Civic engagement and service learning opportunities provide students with unique real-world experiences they are unable to acquire in a traditional in-class setting. Students develop a commitment to the community in which they live, exposure to other populations, leadership abilities, skills to work successfully within a team, and a chance to learn from failure. The Carnegie Foundation for the Advancement of Teaching has recognized the importance of such opportunities and has added the Community Engagement Classification to the restructured Carnegie Classifications of Institutions of Higher Education. The purpose of this paper is to provide a synthesis of the literature that addresses civic engagement and service learning opportunities and to describe a university class that was designed to provide undergraduate students with a capstone service learning experience promoting wellness for older adults in the community. Data that were collected to evaluate the success of the class are also described.
Kim C. Graber, Wojtek Chodzko-Zajko, Jamie A. O’Connor and Jenny M. Linker
Janet C. Harris
Civil society refers broadly to processes of collective decision-making and action that entail (a) active, uncoerced involvement; (b) trust of one’s fellow citizens; (c) responsibility and care for the well-being of others; and (d) social networks featuring many horizontal relationships. There is much evidence that a robust civil society is related to a better quality of life. Unfortunately, there is also evidence that civil society is declining, squeezed by both the market and the state. Because sports and exercise are often focal points for civic engagement, these activities have the potential to become important sites its revitalization. Therefore, a crucial task is the preparation of future physical activity professionals to become change agents who recognize the need for enhancing civil society and are familiar with strategies to help bring this about. Sport sociologists should take the lead in shaping this component of professional preparation.
Jennifer E. Bruening, Rachel M. Madsen, Justin M. Evanovich and Rhema D. Fuller
Service learning and civic engagement have taken on both renewed and increased importance in sport management (Chalip, 2006; Frisby, 2005; Inglis, 2007). The following manuscript represents data collected from 10 offerings of a Sport Management Service Learning course. Ninety-one of the 131 students consented to the use of selected journals, online discussions, and group papers. Analysis was organized around the following a priori themes and subthemes that emerged from the literature: discovery (the increased knowledge of different cultures, reduction of negative stereotypes, and increased self knowledge), integration (the reward of helping others, feeling like you can make a difference, working with others, and connecting to the community), and application (leadership skills and the emotional power of service learning helps students connect intellectually with coursework) (Boyer, 1990; Eyler & Giles, 1999). Subthemes for discovery also emerged from the data and included: knowledge of classmates’ cultures, future plans and being viewed as an expert. A discussion of the findings and recommendations for future research on and application of service learning as a sport management pedagogy follows the results.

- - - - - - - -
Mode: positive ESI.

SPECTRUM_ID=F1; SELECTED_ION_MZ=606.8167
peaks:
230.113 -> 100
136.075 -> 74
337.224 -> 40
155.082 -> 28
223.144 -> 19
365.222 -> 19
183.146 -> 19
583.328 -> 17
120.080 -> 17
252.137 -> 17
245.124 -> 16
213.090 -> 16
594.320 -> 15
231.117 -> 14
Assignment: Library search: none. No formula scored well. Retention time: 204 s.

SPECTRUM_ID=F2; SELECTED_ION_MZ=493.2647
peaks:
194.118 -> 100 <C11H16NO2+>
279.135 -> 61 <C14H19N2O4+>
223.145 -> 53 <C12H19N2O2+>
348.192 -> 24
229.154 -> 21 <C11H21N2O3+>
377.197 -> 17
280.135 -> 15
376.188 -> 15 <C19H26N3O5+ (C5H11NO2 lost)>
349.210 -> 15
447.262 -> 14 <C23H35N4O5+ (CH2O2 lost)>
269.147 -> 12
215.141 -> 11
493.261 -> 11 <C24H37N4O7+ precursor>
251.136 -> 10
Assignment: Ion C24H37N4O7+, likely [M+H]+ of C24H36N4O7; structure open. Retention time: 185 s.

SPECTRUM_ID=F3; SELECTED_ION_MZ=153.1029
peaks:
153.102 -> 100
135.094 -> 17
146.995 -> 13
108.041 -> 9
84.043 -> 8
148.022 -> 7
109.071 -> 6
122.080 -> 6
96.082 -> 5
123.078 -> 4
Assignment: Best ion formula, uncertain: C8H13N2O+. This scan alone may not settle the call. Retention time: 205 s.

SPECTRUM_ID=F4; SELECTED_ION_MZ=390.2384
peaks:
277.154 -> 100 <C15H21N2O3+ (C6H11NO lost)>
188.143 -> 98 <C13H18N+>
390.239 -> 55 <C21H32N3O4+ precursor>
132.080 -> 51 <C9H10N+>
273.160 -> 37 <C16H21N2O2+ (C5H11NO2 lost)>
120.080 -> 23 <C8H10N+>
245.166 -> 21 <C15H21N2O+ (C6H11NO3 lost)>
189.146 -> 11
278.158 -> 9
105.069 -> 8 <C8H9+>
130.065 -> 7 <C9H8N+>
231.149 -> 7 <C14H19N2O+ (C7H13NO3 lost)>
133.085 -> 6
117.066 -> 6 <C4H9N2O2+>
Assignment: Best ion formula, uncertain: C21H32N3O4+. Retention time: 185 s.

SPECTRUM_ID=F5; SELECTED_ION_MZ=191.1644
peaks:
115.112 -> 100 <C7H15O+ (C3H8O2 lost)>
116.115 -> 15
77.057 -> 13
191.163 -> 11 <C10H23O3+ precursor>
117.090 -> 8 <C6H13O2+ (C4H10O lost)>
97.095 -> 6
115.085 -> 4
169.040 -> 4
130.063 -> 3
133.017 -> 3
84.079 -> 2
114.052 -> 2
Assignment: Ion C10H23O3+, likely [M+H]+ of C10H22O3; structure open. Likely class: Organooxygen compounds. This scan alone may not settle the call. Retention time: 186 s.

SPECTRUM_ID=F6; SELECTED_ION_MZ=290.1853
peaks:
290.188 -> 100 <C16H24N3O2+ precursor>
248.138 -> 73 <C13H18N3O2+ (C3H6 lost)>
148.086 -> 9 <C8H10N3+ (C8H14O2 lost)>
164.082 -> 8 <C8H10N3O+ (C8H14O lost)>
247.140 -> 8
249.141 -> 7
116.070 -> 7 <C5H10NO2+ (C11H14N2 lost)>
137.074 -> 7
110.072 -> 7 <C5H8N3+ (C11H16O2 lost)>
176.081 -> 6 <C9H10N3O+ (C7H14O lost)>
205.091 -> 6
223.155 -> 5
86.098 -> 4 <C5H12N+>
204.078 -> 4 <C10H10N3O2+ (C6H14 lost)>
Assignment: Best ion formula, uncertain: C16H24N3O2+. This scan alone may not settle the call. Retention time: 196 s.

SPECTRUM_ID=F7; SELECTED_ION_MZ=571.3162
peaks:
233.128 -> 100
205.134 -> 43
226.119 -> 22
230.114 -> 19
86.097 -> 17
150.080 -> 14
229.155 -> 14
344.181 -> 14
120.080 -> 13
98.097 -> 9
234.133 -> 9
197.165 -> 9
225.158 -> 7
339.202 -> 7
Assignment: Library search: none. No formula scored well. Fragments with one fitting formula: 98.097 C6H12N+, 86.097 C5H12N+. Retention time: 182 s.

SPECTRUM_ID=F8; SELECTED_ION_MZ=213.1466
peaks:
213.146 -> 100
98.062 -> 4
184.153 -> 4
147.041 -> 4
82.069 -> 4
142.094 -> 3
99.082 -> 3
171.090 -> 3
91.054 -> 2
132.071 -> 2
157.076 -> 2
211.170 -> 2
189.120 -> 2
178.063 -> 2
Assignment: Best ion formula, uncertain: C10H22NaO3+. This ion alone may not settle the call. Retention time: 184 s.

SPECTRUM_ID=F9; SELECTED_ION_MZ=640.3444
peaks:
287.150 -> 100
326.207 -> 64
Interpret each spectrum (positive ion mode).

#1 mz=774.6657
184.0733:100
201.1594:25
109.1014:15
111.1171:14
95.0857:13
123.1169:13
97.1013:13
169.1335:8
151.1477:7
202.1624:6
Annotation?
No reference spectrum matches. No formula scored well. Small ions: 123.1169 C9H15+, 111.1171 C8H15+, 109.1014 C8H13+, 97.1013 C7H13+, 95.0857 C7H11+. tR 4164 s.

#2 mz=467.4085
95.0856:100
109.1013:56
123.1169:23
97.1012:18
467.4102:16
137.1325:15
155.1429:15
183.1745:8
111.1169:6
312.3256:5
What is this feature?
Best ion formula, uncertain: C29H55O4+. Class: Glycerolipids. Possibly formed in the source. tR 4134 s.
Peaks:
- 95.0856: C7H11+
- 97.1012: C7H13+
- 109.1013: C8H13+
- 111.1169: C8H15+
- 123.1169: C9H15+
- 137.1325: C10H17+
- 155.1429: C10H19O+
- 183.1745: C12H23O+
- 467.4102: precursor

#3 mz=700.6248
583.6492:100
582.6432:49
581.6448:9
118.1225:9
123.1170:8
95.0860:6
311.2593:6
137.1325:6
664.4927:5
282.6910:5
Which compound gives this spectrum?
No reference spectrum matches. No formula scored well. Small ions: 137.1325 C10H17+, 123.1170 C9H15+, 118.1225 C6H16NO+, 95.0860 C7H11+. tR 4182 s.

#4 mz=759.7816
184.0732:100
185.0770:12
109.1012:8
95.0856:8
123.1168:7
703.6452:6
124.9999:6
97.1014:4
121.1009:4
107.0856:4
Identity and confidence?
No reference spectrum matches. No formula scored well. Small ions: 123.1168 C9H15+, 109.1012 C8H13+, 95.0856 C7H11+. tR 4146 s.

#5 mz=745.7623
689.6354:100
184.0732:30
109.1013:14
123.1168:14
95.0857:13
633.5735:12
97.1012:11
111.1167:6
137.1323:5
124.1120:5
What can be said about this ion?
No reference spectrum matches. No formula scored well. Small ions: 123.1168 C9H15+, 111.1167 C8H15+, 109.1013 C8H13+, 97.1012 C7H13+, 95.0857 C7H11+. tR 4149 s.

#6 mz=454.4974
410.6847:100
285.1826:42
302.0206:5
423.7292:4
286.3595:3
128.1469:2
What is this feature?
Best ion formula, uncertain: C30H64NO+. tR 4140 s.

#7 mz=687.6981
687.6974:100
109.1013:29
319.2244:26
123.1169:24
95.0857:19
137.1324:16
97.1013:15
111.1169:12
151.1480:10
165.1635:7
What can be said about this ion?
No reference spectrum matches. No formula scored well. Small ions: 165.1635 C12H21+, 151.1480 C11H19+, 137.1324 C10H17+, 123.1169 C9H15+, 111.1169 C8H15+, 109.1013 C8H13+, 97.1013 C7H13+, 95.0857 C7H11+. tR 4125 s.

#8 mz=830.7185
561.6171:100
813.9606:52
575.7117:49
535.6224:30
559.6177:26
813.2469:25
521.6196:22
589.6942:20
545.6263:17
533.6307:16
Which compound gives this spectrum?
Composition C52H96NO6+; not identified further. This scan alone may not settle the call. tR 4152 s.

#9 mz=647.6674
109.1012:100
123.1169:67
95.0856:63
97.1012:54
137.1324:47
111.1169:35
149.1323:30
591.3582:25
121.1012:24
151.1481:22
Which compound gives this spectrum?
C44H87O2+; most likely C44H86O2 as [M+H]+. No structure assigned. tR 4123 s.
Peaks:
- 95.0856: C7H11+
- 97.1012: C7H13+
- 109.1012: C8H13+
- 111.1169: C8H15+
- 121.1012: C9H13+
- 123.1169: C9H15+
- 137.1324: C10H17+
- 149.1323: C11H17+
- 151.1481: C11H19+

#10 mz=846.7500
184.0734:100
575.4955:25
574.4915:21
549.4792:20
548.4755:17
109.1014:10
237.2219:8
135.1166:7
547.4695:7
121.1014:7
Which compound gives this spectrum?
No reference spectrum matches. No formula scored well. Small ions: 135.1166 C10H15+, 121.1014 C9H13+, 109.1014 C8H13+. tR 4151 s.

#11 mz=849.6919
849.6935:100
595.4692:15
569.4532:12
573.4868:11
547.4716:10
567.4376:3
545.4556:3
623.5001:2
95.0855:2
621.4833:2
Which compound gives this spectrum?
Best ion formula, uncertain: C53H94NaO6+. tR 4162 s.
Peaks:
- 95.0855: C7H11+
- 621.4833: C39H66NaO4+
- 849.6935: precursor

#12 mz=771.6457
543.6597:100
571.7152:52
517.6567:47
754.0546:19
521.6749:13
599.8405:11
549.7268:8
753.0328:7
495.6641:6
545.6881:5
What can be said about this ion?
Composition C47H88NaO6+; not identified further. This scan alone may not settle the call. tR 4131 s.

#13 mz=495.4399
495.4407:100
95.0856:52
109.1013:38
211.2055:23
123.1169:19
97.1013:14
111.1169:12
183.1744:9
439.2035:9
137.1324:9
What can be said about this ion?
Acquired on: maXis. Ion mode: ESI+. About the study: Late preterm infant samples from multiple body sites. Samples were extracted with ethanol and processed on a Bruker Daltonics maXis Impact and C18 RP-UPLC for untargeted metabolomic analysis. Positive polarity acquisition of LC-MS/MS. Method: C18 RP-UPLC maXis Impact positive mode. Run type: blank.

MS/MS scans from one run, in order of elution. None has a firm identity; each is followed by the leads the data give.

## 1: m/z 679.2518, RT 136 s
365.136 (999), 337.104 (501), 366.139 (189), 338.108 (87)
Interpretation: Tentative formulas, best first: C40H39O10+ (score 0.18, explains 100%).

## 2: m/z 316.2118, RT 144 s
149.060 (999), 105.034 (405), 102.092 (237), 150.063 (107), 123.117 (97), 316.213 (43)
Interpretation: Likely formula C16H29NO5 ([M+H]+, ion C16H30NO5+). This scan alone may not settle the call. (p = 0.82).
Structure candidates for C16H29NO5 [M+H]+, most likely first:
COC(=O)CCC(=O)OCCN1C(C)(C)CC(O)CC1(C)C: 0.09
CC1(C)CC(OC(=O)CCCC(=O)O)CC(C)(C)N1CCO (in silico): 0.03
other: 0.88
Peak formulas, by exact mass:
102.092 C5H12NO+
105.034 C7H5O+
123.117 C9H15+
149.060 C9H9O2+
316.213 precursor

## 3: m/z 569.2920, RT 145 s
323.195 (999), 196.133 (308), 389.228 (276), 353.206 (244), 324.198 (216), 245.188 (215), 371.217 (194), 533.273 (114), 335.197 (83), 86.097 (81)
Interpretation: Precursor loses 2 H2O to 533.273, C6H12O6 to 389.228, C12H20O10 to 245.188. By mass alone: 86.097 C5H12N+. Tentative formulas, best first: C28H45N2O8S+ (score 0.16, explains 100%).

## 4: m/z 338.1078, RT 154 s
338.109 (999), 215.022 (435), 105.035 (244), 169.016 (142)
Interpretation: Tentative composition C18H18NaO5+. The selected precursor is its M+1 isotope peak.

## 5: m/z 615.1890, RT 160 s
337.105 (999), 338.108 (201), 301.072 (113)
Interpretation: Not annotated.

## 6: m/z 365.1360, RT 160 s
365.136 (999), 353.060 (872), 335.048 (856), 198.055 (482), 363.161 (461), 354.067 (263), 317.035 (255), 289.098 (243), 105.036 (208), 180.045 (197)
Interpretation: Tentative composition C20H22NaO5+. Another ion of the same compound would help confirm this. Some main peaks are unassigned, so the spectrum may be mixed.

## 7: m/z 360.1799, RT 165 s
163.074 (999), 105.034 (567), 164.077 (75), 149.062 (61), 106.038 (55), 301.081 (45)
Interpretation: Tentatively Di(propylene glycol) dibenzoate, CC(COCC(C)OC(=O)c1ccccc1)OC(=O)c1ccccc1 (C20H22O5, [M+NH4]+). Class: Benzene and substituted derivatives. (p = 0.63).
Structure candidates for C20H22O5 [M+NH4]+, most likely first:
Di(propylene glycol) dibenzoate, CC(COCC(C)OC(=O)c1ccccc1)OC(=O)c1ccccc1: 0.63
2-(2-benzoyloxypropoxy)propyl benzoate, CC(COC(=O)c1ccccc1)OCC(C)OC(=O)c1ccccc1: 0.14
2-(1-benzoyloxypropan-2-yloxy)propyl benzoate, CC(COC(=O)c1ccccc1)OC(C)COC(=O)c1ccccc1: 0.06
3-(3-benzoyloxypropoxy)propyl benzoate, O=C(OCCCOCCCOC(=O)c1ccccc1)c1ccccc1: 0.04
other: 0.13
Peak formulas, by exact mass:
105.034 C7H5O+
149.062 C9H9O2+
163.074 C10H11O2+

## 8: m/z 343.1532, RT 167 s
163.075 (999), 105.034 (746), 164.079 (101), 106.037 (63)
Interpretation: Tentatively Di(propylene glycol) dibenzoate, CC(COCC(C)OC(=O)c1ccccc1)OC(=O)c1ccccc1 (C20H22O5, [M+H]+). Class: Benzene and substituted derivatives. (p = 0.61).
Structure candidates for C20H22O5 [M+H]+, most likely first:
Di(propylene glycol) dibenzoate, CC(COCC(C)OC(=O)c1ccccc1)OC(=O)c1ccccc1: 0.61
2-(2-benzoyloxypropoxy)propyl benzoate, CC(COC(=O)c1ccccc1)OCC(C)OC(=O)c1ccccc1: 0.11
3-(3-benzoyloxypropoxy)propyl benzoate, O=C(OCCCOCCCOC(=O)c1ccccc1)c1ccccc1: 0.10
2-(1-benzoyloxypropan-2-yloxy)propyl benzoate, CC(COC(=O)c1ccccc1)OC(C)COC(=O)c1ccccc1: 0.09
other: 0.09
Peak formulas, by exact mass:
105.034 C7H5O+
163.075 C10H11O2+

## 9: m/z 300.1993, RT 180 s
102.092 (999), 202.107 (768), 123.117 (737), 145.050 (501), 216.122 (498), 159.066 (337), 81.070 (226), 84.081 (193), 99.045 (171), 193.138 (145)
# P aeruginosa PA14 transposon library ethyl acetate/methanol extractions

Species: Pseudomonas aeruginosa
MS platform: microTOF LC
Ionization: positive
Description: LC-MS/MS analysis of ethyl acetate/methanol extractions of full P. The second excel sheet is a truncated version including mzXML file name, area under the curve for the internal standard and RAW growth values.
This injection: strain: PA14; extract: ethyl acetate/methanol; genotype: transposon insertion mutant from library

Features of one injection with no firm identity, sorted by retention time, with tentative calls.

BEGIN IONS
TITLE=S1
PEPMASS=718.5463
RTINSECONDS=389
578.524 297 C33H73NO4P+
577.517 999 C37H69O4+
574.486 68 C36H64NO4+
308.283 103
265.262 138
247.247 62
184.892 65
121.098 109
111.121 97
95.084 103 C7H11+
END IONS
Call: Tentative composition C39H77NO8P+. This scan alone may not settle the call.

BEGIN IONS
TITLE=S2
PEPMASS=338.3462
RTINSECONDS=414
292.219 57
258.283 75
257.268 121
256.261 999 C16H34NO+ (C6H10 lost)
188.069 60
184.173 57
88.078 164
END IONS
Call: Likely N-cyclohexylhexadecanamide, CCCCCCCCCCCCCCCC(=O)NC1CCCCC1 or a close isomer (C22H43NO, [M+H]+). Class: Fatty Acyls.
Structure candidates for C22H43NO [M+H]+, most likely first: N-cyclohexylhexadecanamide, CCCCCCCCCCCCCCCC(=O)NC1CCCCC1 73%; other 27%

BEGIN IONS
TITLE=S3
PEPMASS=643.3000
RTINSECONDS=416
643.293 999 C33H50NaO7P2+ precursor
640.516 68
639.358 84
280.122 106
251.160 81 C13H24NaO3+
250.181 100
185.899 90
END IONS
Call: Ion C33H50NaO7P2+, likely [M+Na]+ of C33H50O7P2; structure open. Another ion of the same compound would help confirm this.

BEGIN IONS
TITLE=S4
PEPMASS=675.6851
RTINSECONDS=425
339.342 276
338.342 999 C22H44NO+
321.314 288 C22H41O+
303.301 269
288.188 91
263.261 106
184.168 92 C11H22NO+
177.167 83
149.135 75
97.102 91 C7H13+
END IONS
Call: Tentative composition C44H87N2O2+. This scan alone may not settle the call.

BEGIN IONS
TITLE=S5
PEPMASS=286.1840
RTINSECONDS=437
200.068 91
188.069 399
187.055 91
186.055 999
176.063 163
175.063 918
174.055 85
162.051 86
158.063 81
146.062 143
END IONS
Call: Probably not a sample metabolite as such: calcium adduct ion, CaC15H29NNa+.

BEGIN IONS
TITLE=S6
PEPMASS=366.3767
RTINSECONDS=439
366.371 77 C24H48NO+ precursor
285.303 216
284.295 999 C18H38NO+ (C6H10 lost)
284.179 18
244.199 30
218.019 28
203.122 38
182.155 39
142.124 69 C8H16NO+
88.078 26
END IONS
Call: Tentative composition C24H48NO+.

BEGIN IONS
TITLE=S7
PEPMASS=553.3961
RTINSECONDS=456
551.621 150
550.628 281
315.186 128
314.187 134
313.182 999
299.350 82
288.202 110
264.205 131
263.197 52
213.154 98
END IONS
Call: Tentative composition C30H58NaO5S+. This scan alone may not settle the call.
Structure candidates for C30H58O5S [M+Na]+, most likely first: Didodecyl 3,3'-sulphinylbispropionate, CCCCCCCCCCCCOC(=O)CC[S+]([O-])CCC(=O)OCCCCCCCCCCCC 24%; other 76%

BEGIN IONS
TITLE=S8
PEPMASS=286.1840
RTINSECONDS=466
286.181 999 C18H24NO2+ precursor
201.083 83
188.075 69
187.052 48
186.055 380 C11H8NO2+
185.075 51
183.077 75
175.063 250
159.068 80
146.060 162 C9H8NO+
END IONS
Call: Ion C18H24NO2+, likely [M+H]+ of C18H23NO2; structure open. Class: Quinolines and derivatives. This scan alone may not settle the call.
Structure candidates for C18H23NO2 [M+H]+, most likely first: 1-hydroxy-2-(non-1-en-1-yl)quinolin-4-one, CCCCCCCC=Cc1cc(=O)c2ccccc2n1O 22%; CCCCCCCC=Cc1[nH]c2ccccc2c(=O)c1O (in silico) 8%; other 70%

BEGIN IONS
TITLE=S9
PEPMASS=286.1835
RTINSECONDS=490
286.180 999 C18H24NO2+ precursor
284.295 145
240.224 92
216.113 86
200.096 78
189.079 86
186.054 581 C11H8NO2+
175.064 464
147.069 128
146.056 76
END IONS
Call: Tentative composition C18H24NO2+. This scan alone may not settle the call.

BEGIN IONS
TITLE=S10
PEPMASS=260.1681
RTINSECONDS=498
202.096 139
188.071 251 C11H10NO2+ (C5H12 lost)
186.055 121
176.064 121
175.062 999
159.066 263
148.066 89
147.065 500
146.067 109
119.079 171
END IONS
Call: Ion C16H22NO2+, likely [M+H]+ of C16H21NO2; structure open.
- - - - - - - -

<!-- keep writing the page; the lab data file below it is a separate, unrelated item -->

Kyoung-yim Kim and Heejoon Chung
of civic engagements, and the messages conveyed. Two sets of data were collected to analyze the dominant and parallel environmental discourses of the Winter Olympics. The first draws upon the environmental discourses and policies of the Green Games that both the Korean government and POCOG put forth
Barry Braun, Nancy I. Williams, Carol Ewing Garber and Matthew Hickey
original. Many universities, including Colorado State University, are actively reexamining and updating their focus on general education classes and an all-university curriculum with an eye toward affirming and accentuating principles of inclusion, civic engagement, leadership, team building, respectful
Melissa Pangelinan, Marc Norcross, Megan MacDonald, Mary Rudisill, Danielle Wadsworth and James McDonald
.A. , & Linker , J.M. ( 2017 ). Developing leadership skills and a commitment to civic engagement during an undergraduate community-based service learning class . Kinesiology Review, 6 ( 4 ), 317 – 322 . doi:10.1123/kr.2017-0028 10.1123/kr.2017-0028 National Society for Experiential Education . ( 1998
Scott Pierce, Jedediah Blanton and Daniel Gould
York, NY : Rand McNally . Stacey , R.D. ( 1996 ). Complexity and creativity in organizations . San Francisco, CA : Berrett-Koehler . Stanton , T.K. ( 2008 ). New times demand new scholarship opportunities and challenges for civic engagement at research universities . Education, Citizenship
Brent D. Oja, Henry T. Wear and Aaron W. Clopton
opportunities for civic engagement ( Harris, 1998 ) and community development ( Misener & Mason, 2006 ). Social capital also holds a unique connection with sport as a positive outcome stemming from participation and, thus, has seen an increased focus in policy development ( Downward & Riordan, 2007 ). Putnam
Kirstin Hallmann, Anita Zehrer, Sheranne Fairley and Lea Rossi
, & Baron, 2001 ). Social capital can be used to help understand how civic engagement may differ across groups. For example, females think morally different and place more emphasis on caring, relationships, and helping, compared with men who place more emphasis on justice ( Gilligan, 1982 ). Female
Maureen R. Weiss, Lindsay E. Kipp, Alison Phillips Reichter, Sarah M. Espinoza and Nicole D. Bolter
project revealed that Girls on the Run is successful in promoting a sense of civic engagement and positive attributes, such as character, empathy, and sympathy. Girls are given opportunities to work cooperatively, develop an awareness of other people’s circumstances, and recognize their potential to